Creativity in sharp focus

The regal look

The regal look  

IT WAS an exhibition quite unlike many others of its kind. For one thing, there was no neck-and-neck competition to get ahead and win the first prize. No one hung around the finished paintings and drawings, trying to compare one with another, and going away dissatisfied that their own work had not brought them laurels. Still, each piece of work was unique in its own way, and a reflection of the personality of its creator.

Organized by students of the Department of Communications of GRD College of Science, the exhibition provided an open forum to the students, to display their skills in art and photography.

Most people who are creative invariably have some artistic ability, and this seemed to be the case with the youngsters who had displayed their work. This was the second year that the expo, aptly dubbed `Focus', was in progress at the college.

Restful scene

Restful scene  

It seemed to be work done more for the sake of self-satisfaction than for any other purpose. It was a freewheeling exercise, one that enabled the participants to use pencil, brush and paint, to put on paper whatever image they had in their minds.

Among the images were renderings of restful natural scenery, with trees and sky forming a backdrop to the human and animal images. These types of drawings seemed to come naturally to many of the participants, for all of them had a more than normal interest in drawing and photography. Those who draw and paint whether professionals or otherwise will be unanimous on one point... that is it quite difficult to draw human and animal figures. Usually, it's an ability that artists manage to master only after quite a lot of observation and continuous practice.

Human faces are the most difficult to reproduce, but some of the participants seemed to have done quite well in their attempts, even managing to sketch well-known characters from history and literature.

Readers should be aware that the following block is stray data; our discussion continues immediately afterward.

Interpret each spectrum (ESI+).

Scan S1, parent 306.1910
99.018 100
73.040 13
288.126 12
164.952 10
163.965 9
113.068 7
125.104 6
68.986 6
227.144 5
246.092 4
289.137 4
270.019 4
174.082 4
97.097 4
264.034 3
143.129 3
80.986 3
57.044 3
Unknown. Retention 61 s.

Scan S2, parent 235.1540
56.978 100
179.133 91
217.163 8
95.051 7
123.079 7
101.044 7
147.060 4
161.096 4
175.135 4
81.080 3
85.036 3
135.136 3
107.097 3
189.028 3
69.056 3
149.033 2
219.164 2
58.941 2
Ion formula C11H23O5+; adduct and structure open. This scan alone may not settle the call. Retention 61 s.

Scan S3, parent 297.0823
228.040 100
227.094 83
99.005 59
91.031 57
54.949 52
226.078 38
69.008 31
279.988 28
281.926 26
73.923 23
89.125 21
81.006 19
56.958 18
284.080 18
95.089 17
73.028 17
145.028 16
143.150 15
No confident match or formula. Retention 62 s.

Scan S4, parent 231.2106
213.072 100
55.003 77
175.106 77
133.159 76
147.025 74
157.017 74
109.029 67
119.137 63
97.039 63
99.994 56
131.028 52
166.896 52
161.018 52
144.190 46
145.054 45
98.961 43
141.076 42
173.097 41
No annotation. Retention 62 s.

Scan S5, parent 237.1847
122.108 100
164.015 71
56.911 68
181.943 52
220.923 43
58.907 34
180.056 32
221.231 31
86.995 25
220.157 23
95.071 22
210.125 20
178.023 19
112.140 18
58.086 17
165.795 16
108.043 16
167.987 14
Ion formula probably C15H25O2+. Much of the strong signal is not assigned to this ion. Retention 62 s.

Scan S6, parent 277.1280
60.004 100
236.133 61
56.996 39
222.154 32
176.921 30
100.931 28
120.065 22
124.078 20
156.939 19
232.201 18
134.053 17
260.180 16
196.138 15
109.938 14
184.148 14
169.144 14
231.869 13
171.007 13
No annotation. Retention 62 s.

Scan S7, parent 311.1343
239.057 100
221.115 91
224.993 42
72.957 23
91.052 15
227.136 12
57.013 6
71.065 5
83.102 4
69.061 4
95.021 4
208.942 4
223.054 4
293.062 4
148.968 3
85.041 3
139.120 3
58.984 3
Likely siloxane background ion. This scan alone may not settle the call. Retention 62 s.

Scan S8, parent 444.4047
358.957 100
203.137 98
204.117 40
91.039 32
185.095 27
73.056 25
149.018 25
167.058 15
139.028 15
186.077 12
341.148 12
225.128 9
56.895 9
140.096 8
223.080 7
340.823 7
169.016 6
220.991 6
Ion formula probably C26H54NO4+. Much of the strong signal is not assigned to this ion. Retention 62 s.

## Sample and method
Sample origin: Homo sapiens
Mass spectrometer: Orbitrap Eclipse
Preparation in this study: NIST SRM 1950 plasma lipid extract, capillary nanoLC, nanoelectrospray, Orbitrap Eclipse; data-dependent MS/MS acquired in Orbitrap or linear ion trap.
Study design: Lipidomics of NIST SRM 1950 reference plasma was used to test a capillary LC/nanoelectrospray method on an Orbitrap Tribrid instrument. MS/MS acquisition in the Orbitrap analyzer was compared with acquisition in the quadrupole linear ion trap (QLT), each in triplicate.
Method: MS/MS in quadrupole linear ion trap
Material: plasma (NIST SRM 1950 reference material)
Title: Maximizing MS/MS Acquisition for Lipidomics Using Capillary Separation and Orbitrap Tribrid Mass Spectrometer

Some images were copies of the famous works of the well-established masters, while a few others were reproductions of scenes from real life. Oil paintings and pencil sketches were present in good measure.

House on the hill

House on the hill  

Next year, the students plan to expand the exhibition by keeping it open for a few days, so that their peers from other colleges can turn up to have a peek. Scheduling the event early in the year could encourage more participants, including those from other colleges.

``This art exhibition is very helpful and provides opportunities for training,'' says Anuradha Srinivasan, a second year student of Visual Communication. ``We have a separate paper on drawing, and the exhibition gives scope for creativity, and let's us express what we want to, in various ways. There are topics on abstract art, and on images representing humanity. Art is a way of representation,'' she added.

Having launched an electronic journal with global reach a few days ago, the Department of Communication has planned to concentrate on newer technology in the pipeline.

By Michael Raj A A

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